Kleinstiver et al. describe in Nature their successful efforts to create high-fidelity SpCas9 nuclease variants that have high on-target efficiencies and low or no off-target effects. The results are SpCas9-HF1.
When using Cas9 or other engineered nuclease systems one hopes for efficient on-target activity to create the cuts or nicks in the DNA sequence of interest. Of course, one also worries about whether the nuclease acted at other sites within the genome – either because there were other perfect matches to the target site of interest or because there were sequences that resembled the target site sufficiently to allow Cas9/gRNA interaction and nuclease activity. Off-target activity is challenging to detect and is a constant concern.
Eliminating off-target mutations is a major challenge and a number of strategies have emerged that are useful.
Kleinstiver et al. hypothesized that if non-specific interactions between SpCas9 and the target DNA site could be reduced then specificity could be increased. They proposed that the SpCas9/gRNA complex had more than enough energy for optimal recognition of a target site and consequently could tolerate mismatches. So, they reasoned, if they could reduce this ‘excess energy’ they could keep the specificity of the complex while reducing off target activity because the complex would no longer be able to stably associate with imperfect targets.
There are some specific amino acids in SpCas9 that make contact with the DNA target. They identified and then mutagenized 4 amino acid positions and various combinations of these mutants and then assessed the efficiency and precision of the resulting SpCas9 proteins using a robust assay performed in human cell lines.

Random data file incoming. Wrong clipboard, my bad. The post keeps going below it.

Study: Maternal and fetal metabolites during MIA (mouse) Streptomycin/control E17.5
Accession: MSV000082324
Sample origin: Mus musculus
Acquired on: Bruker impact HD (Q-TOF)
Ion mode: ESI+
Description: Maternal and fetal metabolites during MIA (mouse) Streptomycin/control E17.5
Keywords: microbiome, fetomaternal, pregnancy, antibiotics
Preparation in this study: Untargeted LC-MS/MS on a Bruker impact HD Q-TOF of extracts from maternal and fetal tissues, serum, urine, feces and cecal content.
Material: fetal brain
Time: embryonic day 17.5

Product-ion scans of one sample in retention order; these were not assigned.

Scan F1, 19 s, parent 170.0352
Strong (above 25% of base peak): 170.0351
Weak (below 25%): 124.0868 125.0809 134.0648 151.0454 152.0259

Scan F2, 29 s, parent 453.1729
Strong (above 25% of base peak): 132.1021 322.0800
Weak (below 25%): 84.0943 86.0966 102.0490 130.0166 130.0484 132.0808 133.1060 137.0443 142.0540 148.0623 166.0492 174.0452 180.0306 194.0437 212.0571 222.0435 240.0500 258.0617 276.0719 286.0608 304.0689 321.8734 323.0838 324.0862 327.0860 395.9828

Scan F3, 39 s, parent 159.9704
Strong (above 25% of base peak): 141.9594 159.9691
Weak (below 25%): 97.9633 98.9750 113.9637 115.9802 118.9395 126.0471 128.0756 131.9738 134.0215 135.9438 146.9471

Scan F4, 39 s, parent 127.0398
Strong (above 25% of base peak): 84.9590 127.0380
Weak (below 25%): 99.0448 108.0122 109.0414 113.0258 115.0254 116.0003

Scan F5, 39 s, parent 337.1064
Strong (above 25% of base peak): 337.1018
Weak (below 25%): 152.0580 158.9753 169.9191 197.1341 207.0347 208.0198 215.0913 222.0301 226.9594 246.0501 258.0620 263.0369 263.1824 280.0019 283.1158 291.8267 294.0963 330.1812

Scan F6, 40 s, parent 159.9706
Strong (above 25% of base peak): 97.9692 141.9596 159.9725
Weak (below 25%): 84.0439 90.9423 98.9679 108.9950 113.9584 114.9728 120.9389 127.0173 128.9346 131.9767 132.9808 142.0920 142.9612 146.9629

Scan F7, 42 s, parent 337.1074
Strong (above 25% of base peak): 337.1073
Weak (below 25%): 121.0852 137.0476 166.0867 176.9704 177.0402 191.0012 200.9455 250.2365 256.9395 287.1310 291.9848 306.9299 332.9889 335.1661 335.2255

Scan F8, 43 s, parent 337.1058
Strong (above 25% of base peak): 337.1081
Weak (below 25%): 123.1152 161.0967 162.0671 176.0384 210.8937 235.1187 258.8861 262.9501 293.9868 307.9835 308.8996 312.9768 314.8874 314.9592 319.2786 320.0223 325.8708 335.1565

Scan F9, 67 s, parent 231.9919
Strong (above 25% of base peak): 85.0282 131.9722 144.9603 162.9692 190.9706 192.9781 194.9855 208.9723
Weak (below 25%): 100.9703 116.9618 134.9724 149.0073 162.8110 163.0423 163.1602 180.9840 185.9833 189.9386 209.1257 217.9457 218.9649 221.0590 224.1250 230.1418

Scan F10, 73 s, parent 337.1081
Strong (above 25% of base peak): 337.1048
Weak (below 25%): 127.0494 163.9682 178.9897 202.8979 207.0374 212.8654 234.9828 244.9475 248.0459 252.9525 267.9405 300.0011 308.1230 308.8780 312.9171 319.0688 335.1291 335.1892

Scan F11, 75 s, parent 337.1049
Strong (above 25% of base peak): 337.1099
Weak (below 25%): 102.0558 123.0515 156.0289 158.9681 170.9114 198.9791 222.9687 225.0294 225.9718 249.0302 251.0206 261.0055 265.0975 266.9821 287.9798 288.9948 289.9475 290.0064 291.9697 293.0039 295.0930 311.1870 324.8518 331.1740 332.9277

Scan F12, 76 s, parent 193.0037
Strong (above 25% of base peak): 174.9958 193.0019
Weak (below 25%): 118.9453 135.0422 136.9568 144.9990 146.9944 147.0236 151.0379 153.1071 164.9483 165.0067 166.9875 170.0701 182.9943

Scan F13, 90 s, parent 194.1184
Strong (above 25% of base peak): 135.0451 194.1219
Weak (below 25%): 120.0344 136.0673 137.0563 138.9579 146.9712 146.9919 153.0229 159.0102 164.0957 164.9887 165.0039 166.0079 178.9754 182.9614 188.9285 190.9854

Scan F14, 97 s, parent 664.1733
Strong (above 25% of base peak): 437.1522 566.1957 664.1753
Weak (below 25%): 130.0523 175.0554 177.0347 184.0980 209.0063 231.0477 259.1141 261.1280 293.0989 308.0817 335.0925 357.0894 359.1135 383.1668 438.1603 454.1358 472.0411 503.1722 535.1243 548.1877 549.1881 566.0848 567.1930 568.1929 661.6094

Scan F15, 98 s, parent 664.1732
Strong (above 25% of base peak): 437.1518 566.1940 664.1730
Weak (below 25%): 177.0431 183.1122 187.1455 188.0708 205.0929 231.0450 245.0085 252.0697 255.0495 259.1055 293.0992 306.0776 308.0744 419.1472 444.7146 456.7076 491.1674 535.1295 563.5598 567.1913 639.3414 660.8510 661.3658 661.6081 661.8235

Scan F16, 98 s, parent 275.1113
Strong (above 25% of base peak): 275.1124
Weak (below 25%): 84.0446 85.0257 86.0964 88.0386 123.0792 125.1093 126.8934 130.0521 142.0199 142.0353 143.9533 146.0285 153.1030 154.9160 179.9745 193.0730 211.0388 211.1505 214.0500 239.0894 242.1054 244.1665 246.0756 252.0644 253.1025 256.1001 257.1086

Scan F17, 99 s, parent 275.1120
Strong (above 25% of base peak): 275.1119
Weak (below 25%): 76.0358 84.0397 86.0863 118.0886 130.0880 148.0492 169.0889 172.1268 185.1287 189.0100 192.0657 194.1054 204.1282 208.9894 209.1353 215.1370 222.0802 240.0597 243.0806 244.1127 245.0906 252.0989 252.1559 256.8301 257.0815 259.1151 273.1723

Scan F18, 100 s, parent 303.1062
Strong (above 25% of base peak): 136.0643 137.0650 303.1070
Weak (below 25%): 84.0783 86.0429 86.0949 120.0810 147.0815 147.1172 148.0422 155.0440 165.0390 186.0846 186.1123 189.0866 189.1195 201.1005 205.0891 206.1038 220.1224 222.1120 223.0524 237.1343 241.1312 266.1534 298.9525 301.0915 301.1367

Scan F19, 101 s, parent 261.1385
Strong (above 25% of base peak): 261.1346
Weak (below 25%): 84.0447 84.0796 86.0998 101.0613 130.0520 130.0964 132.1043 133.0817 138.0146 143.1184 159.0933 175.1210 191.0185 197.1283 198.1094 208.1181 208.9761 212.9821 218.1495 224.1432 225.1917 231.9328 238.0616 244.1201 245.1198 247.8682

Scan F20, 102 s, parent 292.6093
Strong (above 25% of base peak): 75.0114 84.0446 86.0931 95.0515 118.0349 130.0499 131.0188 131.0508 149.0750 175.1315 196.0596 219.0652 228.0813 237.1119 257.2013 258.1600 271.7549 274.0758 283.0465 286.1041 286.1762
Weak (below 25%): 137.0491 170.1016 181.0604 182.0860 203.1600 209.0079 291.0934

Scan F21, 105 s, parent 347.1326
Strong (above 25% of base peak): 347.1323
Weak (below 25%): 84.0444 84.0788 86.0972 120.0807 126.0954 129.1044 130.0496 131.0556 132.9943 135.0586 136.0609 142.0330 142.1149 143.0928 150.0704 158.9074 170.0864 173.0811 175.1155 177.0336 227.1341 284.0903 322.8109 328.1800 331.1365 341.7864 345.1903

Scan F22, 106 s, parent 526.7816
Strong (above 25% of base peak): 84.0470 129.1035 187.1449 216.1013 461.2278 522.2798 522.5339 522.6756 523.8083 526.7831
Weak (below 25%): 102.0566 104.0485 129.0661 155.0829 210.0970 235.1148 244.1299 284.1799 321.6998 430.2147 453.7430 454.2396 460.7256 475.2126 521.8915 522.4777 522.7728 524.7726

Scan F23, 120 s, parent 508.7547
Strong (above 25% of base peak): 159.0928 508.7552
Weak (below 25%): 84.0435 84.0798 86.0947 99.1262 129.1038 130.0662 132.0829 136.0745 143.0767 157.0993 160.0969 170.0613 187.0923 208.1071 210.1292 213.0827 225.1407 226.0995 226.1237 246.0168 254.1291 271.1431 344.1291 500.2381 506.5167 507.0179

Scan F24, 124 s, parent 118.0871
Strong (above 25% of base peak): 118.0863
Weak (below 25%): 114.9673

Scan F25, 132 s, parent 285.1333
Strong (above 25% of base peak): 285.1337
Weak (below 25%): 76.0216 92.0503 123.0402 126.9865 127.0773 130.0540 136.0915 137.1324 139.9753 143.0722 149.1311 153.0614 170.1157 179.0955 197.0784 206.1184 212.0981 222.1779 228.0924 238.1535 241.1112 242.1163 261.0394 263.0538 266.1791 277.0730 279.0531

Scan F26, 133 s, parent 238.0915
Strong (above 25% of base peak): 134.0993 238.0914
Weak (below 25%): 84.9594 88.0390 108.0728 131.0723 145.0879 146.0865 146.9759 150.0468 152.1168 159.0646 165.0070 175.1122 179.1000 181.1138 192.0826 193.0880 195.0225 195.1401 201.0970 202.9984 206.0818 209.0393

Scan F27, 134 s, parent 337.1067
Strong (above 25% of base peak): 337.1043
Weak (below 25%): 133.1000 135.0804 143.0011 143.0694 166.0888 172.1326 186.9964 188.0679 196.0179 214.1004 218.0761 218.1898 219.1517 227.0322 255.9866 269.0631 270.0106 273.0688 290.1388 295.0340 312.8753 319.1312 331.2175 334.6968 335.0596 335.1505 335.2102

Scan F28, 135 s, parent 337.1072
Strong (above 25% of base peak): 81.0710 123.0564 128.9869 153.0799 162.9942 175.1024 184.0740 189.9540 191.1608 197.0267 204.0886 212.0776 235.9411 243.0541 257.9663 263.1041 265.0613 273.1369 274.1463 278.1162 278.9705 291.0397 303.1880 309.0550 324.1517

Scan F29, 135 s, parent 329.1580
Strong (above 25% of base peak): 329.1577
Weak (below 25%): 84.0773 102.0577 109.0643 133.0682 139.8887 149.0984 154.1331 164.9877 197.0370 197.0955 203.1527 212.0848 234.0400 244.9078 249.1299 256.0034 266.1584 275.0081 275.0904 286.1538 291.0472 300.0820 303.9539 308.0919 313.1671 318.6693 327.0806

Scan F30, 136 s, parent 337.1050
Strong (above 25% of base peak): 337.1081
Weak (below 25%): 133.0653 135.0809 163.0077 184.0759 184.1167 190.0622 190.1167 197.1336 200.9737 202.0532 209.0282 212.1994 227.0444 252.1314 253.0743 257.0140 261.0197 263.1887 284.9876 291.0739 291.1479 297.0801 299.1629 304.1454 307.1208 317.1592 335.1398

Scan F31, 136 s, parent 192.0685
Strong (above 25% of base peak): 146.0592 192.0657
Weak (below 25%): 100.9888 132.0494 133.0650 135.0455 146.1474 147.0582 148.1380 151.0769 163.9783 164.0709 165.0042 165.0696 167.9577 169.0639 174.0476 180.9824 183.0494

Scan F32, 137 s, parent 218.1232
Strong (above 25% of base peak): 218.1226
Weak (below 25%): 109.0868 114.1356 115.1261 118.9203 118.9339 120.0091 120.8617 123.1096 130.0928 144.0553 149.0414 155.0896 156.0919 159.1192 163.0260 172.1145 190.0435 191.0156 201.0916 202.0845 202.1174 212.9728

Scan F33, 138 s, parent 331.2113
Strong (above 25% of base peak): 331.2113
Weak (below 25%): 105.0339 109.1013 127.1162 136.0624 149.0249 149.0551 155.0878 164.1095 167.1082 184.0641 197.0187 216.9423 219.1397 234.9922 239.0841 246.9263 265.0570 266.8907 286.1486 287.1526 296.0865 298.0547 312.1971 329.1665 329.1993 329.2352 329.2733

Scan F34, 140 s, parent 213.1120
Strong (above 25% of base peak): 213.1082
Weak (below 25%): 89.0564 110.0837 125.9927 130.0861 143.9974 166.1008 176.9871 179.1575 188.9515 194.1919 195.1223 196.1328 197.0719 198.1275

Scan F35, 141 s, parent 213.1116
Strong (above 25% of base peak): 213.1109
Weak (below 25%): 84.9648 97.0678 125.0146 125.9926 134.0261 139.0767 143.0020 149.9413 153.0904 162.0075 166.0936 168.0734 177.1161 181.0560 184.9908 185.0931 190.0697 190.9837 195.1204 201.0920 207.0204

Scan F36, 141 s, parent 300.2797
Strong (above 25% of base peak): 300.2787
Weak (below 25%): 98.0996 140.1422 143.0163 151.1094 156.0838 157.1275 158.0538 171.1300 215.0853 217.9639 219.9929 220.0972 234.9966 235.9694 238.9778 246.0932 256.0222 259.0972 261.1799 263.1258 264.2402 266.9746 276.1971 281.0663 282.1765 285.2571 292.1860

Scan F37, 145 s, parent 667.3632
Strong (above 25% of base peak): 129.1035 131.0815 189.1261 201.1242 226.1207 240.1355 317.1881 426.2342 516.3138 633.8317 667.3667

An SpCas9 variant with four substitutions at these contact sites had 70% of the on-target activity of wild-type SpCas9 but had no detectable off-target activity as revealed by their GUIDE-seq analysis – a method for recovering and identifying genomic DNA that has been cut by SpCas9 (in principal the method resembles methods like RAD-seq). This variant was called SpCas9-HF1 and had substitutions N497A, R661A, Q695 and Q926A.
The authors describe their rather extensive efforts to evaluate SpCas9-HF1 and come to the conclusion that this variant can “completely or nearly completely reduce off-target mutations …to levels that are undetectable by GUIDE-seq and targeted deep sequencing.” (quoted from paper).
They also show that SpCas9-HF1 can be used to target simple repeat sequences and targets containing homopolymeric seuquencences.
Not long ago Slaymaker et al. (2015) also described a high-fidelity variant of SpCas9 that was constructed using some of the same logic applied by Kleinstiver et al. The “Slaymaker variant”, eSpCas9(1.1), contained three substitutions – K848A, K1003A, R1060A.
SpCas9-HF1, like eSpCas9(1.1), is freely available through Addgene.
Kleinstiver, B. P., Pattanayak, V., Prew, M. S., Tsai, S. Q., Nguyen, N. T. et al., 2016 High-fidelity CRISPR–Cas9 nucleases with no detectable genome-wide off-target effects. Nature advance online publication: doi: 10.1038/nature16526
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